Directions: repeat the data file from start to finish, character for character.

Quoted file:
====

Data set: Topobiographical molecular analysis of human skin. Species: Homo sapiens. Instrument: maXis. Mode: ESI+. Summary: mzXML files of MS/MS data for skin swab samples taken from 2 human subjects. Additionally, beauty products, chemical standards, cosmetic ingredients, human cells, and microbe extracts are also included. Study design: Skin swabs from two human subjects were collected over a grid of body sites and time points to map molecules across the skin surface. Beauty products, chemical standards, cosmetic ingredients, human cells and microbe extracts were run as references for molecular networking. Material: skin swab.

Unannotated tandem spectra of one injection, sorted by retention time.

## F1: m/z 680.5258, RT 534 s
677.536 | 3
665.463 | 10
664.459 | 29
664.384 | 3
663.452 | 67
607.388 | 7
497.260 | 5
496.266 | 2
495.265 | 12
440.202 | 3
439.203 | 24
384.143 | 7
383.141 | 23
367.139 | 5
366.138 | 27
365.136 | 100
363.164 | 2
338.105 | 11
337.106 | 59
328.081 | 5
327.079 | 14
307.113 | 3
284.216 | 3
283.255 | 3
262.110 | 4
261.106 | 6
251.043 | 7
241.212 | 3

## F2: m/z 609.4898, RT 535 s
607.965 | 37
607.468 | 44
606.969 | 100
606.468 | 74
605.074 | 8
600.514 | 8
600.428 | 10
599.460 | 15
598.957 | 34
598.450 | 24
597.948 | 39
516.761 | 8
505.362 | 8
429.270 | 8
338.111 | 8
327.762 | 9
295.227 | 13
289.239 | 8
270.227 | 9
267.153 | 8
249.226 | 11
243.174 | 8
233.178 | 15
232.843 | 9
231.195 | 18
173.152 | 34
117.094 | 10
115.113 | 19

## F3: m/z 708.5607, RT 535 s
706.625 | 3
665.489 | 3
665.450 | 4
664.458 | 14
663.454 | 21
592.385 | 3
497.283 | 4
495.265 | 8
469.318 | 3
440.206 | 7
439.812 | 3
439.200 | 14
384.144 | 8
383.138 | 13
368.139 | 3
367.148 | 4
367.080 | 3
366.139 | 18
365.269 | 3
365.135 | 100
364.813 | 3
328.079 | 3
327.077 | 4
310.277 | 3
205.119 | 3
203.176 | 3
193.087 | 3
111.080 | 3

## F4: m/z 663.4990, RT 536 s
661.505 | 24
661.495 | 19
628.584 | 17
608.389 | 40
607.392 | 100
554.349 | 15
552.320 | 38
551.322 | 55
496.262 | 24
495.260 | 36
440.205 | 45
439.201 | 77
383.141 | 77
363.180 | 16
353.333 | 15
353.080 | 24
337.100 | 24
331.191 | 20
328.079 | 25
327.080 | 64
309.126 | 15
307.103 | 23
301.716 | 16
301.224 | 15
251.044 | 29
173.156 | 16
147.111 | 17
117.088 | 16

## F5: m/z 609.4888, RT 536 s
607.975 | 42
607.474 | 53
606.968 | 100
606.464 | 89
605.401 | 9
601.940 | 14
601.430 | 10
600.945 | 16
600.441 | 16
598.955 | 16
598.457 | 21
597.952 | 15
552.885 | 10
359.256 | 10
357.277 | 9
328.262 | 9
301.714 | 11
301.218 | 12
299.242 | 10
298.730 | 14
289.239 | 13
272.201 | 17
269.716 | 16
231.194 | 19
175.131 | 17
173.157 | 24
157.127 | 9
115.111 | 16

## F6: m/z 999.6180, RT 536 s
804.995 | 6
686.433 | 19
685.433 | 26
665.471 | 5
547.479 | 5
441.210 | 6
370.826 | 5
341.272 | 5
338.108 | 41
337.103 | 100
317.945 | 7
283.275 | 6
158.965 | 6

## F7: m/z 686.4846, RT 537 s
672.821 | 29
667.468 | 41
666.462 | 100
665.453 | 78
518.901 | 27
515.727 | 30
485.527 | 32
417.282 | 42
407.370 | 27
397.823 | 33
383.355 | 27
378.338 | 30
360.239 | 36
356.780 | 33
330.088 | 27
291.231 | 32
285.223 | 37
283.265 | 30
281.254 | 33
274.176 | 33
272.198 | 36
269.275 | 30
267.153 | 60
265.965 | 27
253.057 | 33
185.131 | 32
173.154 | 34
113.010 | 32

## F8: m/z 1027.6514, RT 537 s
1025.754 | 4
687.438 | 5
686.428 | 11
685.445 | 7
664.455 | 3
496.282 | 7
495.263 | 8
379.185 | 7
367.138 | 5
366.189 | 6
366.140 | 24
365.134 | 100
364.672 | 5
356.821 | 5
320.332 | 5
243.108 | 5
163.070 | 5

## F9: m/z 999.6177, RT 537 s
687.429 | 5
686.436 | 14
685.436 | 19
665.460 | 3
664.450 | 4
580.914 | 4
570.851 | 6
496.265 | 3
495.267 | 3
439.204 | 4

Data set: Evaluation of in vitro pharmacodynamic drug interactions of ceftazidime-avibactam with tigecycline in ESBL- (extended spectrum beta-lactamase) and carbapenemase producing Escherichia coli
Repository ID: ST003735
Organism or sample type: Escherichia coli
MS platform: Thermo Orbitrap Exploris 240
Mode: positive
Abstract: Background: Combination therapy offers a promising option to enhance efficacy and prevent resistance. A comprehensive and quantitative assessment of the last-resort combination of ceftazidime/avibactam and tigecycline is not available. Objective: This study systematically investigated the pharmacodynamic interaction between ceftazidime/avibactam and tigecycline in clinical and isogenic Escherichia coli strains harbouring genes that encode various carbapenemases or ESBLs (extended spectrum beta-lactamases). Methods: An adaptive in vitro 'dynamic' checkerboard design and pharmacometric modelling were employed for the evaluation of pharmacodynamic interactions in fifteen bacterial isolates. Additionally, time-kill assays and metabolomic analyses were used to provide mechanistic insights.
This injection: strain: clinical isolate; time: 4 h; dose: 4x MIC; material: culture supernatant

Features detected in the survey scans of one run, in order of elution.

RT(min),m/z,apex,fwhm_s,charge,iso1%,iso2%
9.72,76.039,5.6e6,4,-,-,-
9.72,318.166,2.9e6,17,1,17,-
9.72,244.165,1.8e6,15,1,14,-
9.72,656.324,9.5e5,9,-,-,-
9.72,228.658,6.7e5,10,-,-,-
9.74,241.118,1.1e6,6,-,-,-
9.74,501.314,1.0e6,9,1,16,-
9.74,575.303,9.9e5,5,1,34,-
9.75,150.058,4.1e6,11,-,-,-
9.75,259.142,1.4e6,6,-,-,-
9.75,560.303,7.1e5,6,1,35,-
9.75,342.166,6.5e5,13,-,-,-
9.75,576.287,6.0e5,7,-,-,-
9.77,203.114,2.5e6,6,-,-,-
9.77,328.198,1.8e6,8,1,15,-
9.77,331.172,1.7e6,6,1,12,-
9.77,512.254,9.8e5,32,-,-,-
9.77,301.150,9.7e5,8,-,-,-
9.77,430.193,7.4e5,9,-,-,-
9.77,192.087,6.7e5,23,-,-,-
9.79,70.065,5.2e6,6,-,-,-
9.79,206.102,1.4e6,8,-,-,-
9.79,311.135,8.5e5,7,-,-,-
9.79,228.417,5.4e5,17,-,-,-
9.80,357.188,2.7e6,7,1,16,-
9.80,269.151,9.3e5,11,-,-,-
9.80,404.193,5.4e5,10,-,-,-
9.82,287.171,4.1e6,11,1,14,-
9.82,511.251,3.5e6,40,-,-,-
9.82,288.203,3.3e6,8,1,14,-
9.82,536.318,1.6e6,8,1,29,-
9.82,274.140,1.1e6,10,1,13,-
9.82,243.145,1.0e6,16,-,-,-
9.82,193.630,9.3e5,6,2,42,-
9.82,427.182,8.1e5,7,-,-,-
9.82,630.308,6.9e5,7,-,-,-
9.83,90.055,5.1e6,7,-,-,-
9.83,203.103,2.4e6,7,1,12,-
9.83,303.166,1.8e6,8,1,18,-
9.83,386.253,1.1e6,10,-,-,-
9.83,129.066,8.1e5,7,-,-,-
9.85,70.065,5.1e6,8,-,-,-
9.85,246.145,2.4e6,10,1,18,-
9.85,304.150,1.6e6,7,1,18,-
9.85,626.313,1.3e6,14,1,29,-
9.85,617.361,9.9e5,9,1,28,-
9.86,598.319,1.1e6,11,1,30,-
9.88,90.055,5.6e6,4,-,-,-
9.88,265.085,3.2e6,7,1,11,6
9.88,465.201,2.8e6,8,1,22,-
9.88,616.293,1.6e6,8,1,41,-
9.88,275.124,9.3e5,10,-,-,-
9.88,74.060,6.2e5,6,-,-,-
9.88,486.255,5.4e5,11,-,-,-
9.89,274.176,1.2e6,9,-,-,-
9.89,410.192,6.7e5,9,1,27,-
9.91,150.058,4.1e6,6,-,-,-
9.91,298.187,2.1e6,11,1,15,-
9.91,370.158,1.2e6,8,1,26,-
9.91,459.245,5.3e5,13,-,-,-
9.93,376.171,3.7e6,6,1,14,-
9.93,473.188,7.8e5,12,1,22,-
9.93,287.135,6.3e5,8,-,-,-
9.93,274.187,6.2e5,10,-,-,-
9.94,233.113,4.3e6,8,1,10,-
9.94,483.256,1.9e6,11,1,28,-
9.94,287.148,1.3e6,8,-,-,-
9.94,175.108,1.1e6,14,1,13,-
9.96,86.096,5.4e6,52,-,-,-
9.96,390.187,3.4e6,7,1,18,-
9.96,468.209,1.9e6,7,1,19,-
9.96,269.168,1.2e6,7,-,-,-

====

Data set: Topobiographical molecular analysis of human skin. Species: Homo sapiens. Instrument: maXis. Mode: ESI+. Summary: mzXML files of MS/MS data for skin swab samples taken from 2 human subjects. Additionally, beauty products, chemical standards, cosmetic ingredients, human cells, and microbe extracts are also included. Study design: Skin swabs from two human subjects were collected over a grid of body sites and time points to map molecules across the skin surface. Beauty products, chemical standards, cosmetic ingredients, human cells and microbe extracts were run as references for molecular networking. Material: skin swab.

Unannotated tandem spectra of one injection, sorted by retention time.

## F1: m/z 680.5258, RT 534 s
677.536 | 3
665.463 | 10
664.459 | 29
664.384 | 3
663.452 | 67
607.388 | 7
497.260 | 5
496.266 | 2
495.265 | 12
440.202 | 3
439.203 | 24
384.143 | 7
383.141 | 23
367.139 | 5
366.138 | 27
365.136 | 100
363.164 | 2
338.105 | 11
337.106 | 59
328.081 | 5
327.079 | 14
307.113 | 3
284.216 | 3
283.255 | 3
262.110 | 4
261.106 | 6
251.043 | 7
241.212 | 3

## F2: m/z 609.4898, RT 535 s
607.965 | 37
607.468 | 44
606.969 | 100
606.468 | 74
605.074 | 8
600.514 | 8
600.428 | 10
599.460 | 15
598.957 | 34
598.450 | 24
597.948 | 39
516.761 | 8
505.362 | 8
429.270 | 8
338.111 | 8
327.762 | 9
295.227 | 13
289.239 | 8
270.227 | 9
267.153 | 8
249.226 | 11
243.174 | 8
233.178 | 15
232.843 | 9
231.195 | 18
173.152 | 34
117.094 | 10
115.113 | 19

## F3: m/z 708.5607, RT 535 s
706.625 | 3
665.489 | 3
665.450 | 4
664.458 | 14
663.454 | 21
592.385 | 3
497.283 | 4
495.265 | 8
469.318 | 3
440.206 | 7
439.812 | 3
439.200 | 14
384.144 | 8
383.138 | 13
368.139 | 3
367.148 | 4
367.080 | 3
366.139 | 18
365.269 | 3
365.135 | 100
364.813 | 3
328.079 | 3
327.077 | 4
310.277 | 3
205.119 | 3
203.176 | 3
193.087 | 3
111.080 | 3

## F4: m/z 663.4990, RT 536 s
661.505 | 24
661.495 | 19
628.584 | 17
608.389 | 40
607.392 | 100
554.349 | 15
552.320 | 38
551.322 | 55
496.262 | 24
495.260 | 36
440.205 | 45
439.201 | 77
383.141 | 77
363.180 | 16
353.333 | 15
353.080 | 24
337.100 | 24
331.191 | 20
328.079 | 25
327.080 | 64
309.126 | 15
307.103 | 23
301.716 | 16
301.224 | 15
251.044 | 29
173.156 | 16
147.111 | 17
117.088 | 16

## F5: m/z 609.4888, RT 536 s
607.975 | 42
607.474 | 53
606.968 | 100
606.464 | 89
605.401 | 9
601.940 | 14
601.430 | 10
600.945 | 16
600.441 | 16
598.955 | 16
598.457 | 21
597.952 | 15
552.885 | 10
359.256 | 10
357.277 | 9
328.262 | 9
301.714 | 11
301.218 | 12
299.242 | 10
298.730 | 14
289.239 | 13
272.201 | 17
269.716 | 16
231.194 | 19
175.131 | 17
173.157 | 24
157.127 | 9
115.111 | 16

## F6: m/z 999.6180, RT 536 s
804.995 | 6
686.433 | 19
685.433 | 26
665.471 | 5
547.479 | 5
441.210 | 6
370.826 | 5
341.272 | 5
338.108 | 41
337.103 | 100
317.945 | 7
283.275 | 6
158.965 | 6

## F7: m/z 686.4846, RT 537 s
672.821 | 29
667.468 | 41
666.462 | 100
665.453 | 78
518.901 | 27
515.727 | 30
485.527 | 32
417.282 | 42
407.370 | 27
397.823 | 33
383.355 | 27
378.338 | 30
360.239 | 36
356.780 | 33
330.088 | 27
291.231 | 32
285.223 | 37
283.265 | 30
281.254 | 33
274.176 | 33
272.198 | 36
269.275 | 30
267.153 | 60
265.965 | 27
253.057 | 33
185.131 | 32
173.154 | 34
113.010 | 32

## F8: m/z 1027.6514, RT 537 s
1025.754 | 4
687.438 | 5
686.428 | 11
685.445 | 7
664.455 | 3
496.282 | 7
495.263 | 8
379.185 | 7
367.138 | 5
366.189 | 6
366.140 | 24
365.134 | 100
364.672 | 5
356.821 | 5
320.332 | 5
243.108 | 5
163.070 | 5

## F9: m/z 999.6177, RT 537 s
687.429 | 5
686.436 | 14
685.436 | 19
665.460 | 3
664.450 | 4
580.914 | 4
570.851 | 6
496.265 | 3
495.267 | 3
439.204 | 4

Data set: Evaluation of in vitro pharmacodynamic drug interactions of ceftazidime-avibactam with tigecycline in ESBL- (extended spectrum beta-lactamase) and carbapenemase producing Escherichia coli
Repository ID: ST003735
Organism or sample type: Escherichia coli
MS platform: Thermo Orbitrap Exploris 240
Mode: positive
Abstract: Background: Combination therapy offers a promising option to enhance efficacy and prevent resistance. A comprehensive and quantitative assessment of the last-resort combination of ceftazidime/avibactam and tigecycline is not available. Objective: This study systematically investigated the pharmacodynamic interaction between ceftazidime/avibactam and tigecycline in clinical and isogenic Escherichia coli strains harbouring genes that encode various carbapenemases or ESBLs (extended spectrum beta-lactamases). Methods: An adaptive in vitro 'dynamic' checkerboard design and pharmacometric modelling were employed for the evaluation of pharmacodynamic interactions in fifteen bacterial isolates. Additionally, time-kill assays and metabolomic analyses were used to provide mechanistic insights.
This injection: strain: clinical isolate; time: 4 h; dose: 4x MIC; material: culture supernatant

Features detected in the survey scans of one run, in order of elution.

RT(min),m/z,apex,fwhm_s,charge,iso1%,iso2%
9.72,76.039,5.6e6,4,-,-,-
9.72,318.166,2.9e6,17,1,17,-
9.72,244.165,1.8e6,15,1,14,-
9.72,656.324,9.5e5,9,-,-,-
9.72,228.658,6.7e5,10,-,-,-
9.74,241.118,1.1e6,6,-,-,-
9.74,501.314,1.0e6,9,1,16,-
9.74,575.303,9.9e5,5,1,34,-
9.75,150.058,4.1e6,11,-,-,-
9.75,259.142,1.4e6,6,-,-,-
9.75,560.303,7.1e5,6,1,35,-
9.75,342.166,6.5e5,13,-,-,-
9.75,576.287,6.0e5,7,-,-,-
9.77,203.114,2.5e6,6,-,-,-
9.77,328.198,1.8e6,8,1,15,-
9.77,331.172,1.7e6,6,1,12,-
9.77,512.254,9.8e5,32,-,-,-
9.77,301.150,9.7e5,8,-,-,-
9.77,430.193,7.4e5,9,-,-,-
9.77,192.087,6.7e5,23,-,-,-
9.79,70.065,5.2e6,6,-,-,-
9.79,206.102,1.4e6,8,-,-,-
9.79,311.135,8.5e5,7,-,-,-
9.79,228.417,5.4e5,17,-,-,-
9.80,357.188,2.7e6,7,1,16,-
9.80,269.151,9.3e5,11,-,-,-
9.80,404.193,5.4e5,10,-,-,-
9.82,287.171,4.1e6,11,1,14,-
9.82,511.251,3.5e6,40,-,-,-
9.82,288.203,3.3e6,8,1,14,-
9.82,536.318,1.6e6,8,1,29,-
9.82,274.140,1.1e6,10,1,13,-
9.82,243.145,1.0e6,16,-,-,-
9.82,193.630,9.3e5,6,2,42,-
9.82,427.182,8.1e5,7,-,-,-
9.82,630.308,6.9e5,7,-,-,-
9.83,90.055,5.1e6,7,-,-,-
9.83,203.103,2.4e6,7,1,12,-
9.83,303.166,1.8e6,8,1,18,-
9.83,386.253,1.1e6,10,-,-,-
9.83,129.066,8.1e5,7,-,-,-
9.85,70.065,5.1e6,8,-,-,-
9.85,246.145,2.4e6,10,1,18,-
9.85,304.150,1.6e6,7,1,18,-
9.85,626.313,1.3e6,14,1,29,-
9.85,617.361,9.9e5,9,1,28,-
9.86,598.319,1.1e6,11,1,30,-
9.88,90.055,5.6e6,4,-,-,-
9.88,265.085,3.2e6,7,1,11,6
9.88,465.201,2.8e6,8,1,22,-
9.88,616.293,1.6e6,8,1,41,-
9.88,275.124,9.3e5,10,-,-,-
9.88,74.060,6.2e5,6,-,-,-
9.88,486.255,5.4e5,11,-,-,-
9.89,274.176,1.2e6,9,-,-,-
9.89,410.192,6.7e5,9,1,27,-
9.91,150.058,4.1e6,6,-,-,-
9.91,298.187,2.1e6,11,1,15,-
9.91,370.158,1.2e6,8,1,26,-
9.91,459.245,5.3e5,13,-,-,-
9.93,376.171,3.7e6,6,1,14,-
9.93,473.188,7.8e5,12,1,22,-
9.93,287.135,6.3e5,8,-,-,-
9.93,274.187,6.2e5,10,-,-,-
9.94,233.113,4.3e6,8,1,10,-
9.94,483.256,1.9e6,11,1,28,-
9.94,287.148,1.3e6,8,-,-,-
9.94,175.108,1.1e6,14,1,13,-
9.96,86.096,5.4e6,52,-,-,-
9.96,390.187,3.4e6,7,1,18,-
9.96,468.209,1.9e6,7,1,19,-
9.96,269.168,1.2e6,7,-,-,-